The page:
Selling Your Home During Your Trust Deed

 

What happens if you want to sell your house or flat prior to discharge? You can only sell your home if your trustee consents. Solicitors involved in a house sale will contact your trustee. They will have found the legal inhibition that your trustee has put in place. If the trustee doesn’t consent to a sale, the sale won't happen.

 

The written equity agreement for your property ceases to apply. The trustee will require all of the profit from the sale. This will be used to help repay your creditors. Trust deed equity agreements don't apply if your home actually gets sold.

 

Without any sale profits, you will have no deposit for a new purchase. In any case, we’re unaware of any mortgage lenders offering products to people before their discharge. You may therefore have to move to rented property. If you are moving house for work reasons, consider renting your home out instead. You are allowed to rent out your home while using a trust deed in Scotland.

 

Repossessions from Before Your Trust Deed

 

If your home got repossessed, you may have a mortgage shortfall debt. A shortfall on your mortgage is an unsecured type of debt. The lender might not press for immediate repayment. However, they’ll look for payment in the future. This could occur many years in the future. Collection might be outsourced to a debt collection agency. The debt might be sold to a debt purchaser.

 

Mortgage shortfall debts get included in Scottish trust deeds. If you complete the arrangement, any unpaid mortgage shortfall amount gets written off.

 

Repossession During Your Trust Deed

 

You may be subject to current repossession action when signing your trust deed. You may expect a mortgage shortfall debt, but don’t yet know how much it will be. It’s not necessary to know the exact amount owed before you go ahead and sign.

 

This is called a “contingent debt”. You expect a new debt, but you don’t know how much it will be yet. Contingent debts get included in trust deeds in Scotland. The lender will need to submit a claim to your trustee. They’ll receive a dividend, like your other creditors do.

 

This applies even if you did not know this debt would arise. Provided the mortgage existed when your debt plan began, it gets included. The new shortfall will become an included creditor.  The balance owed gets written-off if you complete your trust deed.

 

Remember to pay your mortgage payments during your protected trust deed. If you don't, the mortgage lender may seek to repossess your home.

 

Repossession After Your Trust Deed

 

Your home might get repossessed after you’ve been discharged. Did the mortgage exist when your trust deed began? If so, any liability for a future shortfall debt likely got included. This usually applies even if your trustee is no longer involved in your case.

 

It might be too late for the mortgage lender to make a claim on your trust deed. This isn't your problem. You shouldn't usually be liable for the new shortfall debt. The mortgage lender may take some time to recognize this status. You may have to make a case to them explaining this situation. Get legal advice and representation if necessary.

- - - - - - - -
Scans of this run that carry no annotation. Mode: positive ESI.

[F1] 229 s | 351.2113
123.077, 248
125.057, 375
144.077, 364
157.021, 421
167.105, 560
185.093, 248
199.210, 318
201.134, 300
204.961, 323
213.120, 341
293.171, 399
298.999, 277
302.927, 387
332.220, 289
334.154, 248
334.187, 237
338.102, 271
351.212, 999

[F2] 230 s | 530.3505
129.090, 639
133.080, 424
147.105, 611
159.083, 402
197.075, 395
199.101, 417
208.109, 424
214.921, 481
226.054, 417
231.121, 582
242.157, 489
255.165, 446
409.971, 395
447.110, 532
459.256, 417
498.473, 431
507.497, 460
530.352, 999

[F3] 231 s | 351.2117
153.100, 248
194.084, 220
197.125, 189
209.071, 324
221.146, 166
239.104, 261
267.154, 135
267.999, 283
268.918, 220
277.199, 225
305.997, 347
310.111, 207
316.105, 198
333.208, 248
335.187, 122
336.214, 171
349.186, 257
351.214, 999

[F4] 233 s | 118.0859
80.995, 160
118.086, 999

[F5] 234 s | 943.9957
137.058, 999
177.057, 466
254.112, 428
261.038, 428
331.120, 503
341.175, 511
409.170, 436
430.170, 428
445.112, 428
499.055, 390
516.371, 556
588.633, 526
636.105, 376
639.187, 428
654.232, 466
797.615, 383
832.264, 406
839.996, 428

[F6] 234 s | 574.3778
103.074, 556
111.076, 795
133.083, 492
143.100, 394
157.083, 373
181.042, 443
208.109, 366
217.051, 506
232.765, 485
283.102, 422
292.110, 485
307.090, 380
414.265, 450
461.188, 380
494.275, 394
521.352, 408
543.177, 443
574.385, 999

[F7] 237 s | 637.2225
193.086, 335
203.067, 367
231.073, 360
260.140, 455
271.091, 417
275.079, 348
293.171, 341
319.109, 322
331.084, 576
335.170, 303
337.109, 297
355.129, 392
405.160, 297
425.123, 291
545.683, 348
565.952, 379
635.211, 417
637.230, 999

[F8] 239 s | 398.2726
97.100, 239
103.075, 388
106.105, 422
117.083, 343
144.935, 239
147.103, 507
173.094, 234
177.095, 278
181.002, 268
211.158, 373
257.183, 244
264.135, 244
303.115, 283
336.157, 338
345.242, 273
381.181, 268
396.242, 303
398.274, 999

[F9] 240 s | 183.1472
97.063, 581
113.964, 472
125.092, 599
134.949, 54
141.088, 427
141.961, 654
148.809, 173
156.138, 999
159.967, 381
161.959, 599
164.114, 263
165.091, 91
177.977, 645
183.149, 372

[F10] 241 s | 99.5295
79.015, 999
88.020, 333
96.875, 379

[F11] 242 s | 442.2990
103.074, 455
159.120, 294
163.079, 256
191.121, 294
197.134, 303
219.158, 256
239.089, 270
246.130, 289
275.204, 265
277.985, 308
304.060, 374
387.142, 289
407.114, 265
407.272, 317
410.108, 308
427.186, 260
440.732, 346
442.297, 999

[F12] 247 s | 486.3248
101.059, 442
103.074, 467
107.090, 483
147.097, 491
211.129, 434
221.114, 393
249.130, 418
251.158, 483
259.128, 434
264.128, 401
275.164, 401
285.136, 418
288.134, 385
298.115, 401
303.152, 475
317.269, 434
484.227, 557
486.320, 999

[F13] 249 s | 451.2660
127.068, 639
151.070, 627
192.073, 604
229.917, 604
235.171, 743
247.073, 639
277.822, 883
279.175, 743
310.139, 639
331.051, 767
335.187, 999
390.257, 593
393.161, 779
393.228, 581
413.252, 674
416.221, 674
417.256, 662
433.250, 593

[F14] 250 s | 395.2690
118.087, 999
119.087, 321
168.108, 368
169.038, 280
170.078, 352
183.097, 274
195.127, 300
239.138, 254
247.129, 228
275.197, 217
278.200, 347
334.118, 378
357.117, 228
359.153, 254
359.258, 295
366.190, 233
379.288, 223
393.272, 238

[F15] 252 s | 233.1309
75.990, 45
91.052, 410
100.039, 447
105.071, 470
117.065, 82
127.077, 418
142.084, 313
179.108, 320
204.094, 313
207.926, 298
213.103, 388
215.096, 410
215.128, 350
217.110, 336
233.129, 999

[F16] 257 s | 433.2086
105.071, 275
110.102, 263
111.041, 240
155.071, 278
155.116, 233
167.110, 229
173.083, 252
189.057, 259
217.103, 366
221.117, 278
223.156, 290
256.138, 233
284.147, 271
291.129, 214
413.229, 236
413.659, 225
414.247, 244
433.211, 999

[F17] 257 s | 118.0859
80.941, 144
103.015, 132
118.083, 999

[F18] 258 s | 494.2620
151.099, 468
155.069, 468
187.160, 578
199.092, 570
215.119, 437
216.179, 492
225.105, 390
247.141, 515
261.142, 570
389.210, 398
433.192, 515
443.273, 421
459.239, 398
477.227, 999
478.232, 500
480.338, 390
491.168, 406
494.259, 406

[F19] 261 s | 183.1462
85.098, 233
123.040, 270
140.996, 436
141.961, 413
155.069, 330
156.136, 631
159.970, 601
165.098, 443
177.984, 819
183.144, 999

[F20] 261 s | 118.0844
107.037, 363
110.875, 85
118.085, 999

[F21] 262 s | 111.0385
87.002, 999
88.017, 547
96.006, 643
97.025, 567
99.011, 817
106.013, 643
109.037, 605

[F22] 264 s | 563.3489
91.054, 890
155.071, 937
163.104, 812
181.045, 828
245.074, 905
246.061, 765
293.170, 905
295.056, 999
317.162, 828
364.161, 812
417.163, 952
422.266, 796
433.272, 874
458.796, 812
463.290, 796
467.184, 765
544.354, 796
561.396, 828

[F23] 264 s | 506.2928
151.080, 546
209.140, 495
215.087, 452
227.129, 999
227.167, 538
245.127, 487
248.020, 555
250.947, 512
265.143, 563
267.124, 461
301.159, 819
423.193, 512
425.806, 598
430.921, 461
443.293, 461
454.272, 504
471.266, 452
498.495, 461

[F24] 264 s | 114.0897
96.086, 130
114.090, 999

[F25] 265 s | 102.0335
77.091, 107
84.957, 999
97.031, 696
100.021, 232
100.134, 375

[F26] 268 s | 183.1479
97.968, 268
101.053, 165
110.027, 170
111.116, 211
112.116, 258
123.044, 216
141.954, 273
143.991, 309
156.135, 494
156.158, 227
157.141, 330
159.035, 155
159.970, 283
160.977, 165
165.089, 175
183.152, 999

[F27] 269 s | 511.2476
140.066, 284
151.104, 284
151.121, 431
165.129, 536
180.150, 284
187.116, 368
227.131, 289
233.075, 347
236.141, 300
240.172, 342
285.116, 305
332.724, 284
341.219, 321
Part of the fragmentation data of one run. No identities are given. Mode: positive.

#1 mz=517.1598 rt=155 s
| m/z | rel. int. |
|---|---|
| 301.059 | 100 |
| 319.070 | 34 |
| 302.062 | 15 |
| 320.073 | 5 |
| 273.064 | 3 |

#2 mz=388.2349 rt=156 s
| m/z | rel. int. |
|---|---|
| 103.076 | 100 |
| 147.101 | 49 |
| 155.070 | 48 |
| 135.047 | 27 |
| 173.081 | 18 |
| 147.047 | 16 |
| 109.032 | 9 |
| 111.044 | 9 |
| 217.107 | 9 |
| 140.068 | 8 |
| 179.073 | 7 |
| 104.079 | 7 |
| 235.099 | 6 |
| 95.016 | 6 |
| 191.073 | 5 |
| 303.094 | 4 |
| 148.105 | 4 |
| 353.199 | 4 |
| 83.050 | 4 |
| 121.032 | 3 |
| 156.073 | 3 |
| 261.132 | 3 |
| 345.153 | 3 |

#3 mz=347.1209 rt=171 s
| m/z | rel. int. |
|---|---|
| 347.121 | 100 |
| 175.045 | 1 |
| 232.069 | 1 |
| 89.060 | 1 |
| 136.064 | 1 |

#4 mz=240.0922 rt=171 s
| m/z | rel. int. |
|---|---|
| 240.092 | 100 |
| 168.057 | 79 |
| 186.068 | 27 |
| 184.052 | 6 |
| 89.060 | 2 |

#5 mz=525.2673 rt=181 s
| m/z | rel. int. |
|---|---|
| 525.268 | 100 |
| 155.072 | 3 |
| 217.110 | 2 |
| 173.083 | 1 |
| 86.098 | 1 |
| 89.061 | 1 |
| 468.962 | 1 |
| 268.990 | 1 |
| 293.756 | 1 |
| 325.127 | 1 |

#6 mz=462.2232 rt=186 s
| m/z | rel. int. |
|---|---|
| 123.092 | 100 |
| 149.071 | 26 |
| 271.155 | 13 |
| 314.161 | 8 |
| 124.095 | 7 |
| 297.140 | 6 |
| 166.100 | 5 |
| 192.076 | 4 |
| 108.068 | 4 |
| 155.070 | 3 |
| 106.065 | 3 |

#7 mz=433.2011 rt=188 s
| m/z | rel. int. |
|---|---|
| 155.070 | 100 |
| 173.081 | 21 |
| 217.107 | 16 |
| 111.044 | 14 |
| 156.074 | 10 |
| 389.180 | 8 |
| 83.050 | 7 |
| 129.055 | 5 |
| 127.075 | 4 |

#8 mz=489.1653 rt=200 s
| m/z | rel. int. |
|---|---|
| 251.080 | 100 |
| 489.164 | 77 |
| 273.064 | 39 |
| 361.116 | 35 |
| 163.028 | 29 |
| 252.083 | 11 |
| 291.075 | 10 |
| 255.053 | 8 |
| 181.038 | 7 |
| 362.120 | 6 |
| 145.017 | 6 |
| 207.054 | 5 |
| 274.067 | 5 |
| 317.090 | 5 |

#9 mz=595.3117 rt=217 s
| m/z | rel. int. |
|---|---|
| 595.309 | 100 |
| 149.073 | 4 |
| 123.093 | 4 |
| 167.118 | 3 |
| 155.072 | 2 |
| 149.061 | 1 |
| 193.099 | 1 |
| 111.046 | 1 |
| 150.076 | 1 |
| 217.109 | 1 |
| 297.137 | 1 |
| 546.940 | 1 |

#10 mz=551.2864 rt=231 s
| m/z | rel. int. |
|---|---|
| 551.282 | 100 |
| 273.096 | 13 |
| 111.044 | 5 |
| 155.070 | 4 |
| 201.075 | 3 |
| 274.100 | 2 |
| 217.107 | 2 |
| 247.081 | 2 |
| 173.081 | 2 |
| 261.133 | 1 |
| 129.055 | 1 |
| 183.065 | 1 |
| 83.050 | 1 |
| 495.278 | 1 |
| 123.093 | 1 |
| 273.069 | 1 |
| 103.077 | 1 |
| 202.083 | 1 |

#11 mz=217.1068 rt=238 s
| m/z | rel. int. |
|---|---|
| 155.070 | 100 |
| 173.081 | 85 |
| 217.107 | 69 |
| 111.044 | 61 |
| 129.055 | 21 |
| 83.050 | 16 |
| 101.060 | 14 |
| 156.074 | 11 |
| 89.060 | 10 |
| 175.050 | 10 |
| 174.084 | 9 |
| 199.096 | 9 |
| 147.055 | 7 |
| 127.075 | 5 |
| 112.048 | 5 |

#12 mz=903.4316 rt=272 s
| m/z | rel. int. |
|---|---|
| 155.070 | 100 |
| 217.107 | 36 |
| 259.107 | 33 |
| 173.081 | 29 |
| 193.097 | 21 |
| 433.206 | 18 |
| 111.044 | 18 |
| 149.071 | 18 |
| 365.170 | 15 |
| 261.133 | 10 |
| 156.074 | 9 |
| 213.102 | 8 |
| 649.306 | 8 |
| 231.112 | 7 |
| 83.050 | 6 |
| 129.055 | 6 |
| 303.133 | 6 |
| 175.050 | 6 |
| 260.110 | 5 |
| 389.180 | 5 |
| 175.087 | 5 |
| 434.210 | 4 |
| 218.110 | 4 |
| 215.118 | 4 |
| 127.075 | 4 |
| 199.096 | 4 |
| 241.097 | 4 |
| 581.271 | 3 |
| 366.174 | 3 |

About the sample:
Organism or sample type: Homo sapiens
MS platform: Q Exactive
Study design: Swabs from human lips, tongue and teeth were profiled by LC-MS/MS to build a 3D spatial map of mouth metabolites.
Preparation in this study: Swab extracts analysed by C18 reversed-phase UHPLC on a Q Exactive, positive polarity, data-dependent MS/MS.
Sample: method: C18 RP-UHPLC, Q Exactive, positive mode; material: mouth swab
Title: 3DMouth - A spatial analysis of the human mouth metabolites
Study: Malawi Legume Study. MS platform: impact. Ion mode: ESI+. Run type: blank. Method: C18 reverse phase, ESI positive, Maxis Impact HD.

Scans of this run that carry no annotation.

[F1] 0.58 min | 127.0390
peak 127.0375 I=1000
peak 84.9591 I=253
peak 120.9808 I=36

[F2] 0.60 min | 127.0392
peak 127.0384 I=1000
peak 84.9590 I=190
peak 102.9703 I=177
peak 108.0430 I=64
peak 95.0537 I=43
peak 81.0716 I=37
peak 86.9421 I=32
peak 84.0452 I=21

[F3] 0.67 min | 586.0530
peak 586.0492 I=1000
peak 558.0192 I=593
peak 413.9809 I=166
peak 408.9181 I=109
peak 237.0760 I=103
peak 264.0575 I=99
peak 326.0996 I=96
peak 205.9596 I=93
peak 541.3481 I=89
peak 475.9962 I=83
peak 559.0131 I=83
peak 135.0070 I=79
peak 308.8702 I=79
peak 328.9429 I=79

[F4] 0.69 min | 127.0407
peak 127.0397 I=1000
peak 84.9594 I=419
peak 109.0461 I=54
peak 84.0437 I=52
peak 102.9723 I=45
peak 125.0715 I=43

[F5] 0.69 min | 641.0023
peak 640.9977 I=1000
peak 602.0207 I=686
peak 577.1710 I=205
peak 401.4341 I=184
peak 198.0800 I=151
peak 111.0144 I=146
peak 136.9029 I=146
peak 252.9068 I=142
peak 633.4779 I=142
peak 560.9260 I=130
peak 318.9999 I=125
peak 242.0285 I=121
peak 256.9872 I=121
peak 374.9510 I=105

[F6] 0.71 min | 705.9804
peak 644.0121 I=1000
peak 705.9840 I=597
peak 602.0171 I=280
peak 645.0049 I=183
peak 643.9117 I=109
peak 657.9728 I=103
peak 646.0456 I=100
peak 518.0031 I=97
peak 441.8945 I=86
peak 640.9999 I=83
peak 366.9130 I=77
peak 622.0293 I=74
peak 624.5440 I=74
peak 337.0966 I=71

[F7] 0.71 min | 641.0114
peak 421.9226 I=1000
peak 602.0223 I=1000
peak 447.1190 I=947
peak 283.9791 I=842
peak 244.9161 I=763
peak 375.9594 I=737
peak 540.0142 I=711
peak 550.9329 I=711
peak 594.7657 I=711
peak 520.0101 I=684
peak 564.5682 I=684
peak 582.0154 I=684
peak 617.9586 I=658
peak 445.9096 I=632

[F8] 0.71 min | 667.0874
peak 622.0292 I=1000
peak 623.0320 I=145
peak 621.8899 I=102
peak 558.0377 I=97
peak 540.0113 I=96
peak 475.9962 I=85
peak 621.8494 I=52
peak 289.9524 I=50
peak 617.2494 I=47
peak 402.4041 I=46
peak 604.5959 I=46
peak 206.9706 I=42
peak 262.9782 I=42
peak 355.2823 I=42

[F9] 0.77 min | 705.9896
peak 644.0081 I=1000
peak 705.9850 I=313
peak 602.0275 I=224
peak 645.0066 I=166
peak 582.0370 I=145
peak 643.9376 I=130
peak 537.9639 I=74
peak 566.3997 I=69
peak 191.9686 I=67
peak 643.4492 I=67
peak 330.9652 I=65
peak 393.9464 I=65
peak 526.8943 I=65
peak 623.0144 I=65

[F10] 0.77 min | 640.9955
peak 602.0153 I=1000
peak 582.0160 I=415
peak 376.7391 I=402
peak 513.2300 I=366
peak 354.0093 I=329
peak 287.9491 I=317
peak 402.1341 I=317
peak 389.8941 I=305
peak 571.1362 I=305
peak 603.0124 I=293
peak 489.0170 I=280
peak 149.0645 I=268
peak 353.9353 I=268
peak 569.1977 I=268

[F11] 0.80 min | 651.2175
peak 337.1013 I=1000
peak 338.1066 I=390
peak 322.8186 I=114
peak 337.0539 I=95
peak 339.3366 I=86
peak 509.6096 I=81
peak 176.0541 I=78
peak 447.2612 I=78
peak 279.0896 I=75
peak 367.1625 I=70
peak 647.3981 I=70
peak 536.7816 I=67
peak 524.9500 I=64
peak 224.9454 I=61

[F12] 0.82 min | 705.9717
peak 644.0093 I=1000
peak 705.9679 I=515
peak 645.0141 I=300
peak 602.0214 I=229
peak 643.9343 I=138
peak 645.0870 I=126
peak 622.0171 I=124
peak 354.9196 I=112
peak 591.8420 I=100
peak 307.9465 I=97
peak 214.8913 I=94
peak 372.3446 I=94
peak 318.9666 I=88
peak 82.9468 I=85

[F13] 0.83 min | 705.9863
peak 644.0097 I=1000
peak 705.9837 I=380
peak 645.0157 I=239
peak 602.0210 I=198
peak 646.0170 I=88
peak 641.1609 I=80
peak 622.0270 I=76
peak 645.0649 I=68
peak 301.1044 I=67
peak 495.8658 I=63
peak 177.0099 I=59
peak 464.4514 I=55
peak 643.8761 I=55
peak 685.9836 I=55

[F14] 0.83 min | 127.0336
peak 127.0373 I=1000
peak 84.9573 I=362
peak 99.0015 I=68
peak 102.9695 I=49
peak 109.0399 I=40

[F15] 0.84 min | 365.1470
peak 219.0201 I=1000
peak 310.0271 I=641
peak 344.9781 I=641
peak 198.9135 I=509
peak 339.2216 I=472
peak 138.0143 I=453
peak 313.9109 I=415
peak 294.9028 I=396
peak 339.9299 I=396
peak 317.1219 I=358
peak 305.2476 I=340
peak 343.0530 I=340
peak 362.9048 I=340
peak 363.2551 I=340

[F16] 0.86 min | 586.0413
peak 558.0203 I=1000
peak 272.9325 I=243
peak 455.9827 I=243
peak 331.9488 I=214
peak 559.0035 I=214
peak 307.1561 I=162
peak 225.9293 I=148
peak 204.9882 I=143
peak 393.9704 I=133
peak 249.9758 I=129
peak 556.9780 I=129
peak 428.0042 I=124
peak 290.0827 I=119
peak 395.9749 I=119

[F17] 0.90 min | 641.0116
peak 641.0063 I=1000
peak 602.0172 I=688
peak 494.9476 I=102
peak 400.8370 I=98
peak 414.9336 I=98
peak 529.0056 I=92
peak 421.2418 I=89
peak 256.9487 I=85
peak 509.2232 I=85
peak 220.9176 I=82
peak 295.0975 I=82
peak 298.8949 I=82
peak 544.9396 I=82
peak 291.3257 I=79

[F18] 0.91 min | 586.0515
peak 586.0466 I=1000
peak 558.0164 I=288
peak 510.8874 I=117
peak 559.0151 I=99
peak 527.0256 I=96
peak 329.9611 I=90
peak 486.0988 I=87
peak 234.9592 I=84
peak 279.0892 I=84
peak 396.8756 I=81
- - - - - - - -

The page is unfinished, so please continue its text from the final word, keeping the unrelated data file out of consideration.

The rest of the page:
Your Equity If You Become Bankrupt

 

What if you become bankrupt rather than entering a trust deed? Bankruptcy may offer less flexibility to deal with assets like your home. This applies in particular if you get made bankrupt as a result of creditor action. You’ll get assigned a trustee who will determine what happens with your home. If you cannot raise the equity by other means, a forced sale is likely.

 

There may be more flexibility if you appoint your own bankruptcy trustee. You’ll have an advance opportunity to discuss and agree a plan for your equity. It might be possible to arrange an equity plan that avoids the loss of your home.

 

Get Advice

 

Different insolvency firms address property equity in different ways. If you’ve taken advice already, we recommend getting a second opinion. You may get offered a better solution, such as a shorter trust deed.

 

We’ve been helping homeowners to start trust deeds since 2007. For expert confidential help, please get in touch.

 

 

Author: Andrew Graveson

Qualified Debt Adviser & Trust-Deed.co.uk Founder

 

Page Last Updated: 16/12/2019

 

 

 

 

(c) Bright Oak Limited. Company Number: 06774006. Data Protection Registration: Z1657982.

Telephone calls may be monitored or recorded. Authorised and regulated by the Financial Conduct Authority.

Trust-Deed.co.uk, Clyde Offices, 2nd Floor, 48 West George Street, Glasgow, G2 1BP. Tel: 0141 2490416.

 

 

 

(c) Bright Oak Limited. Company Number: 06774006. Data Protection Registration: Z1657982.

Telephone calls may be monitored or recorded. Authorised and regulated by the Financial Conduct Authority.

Trust-Deed.co.uk, Clyde Offices, 2nd Floor, 48 West George Street, Glasgow, G2 1BP. Tel: 0141 2490416.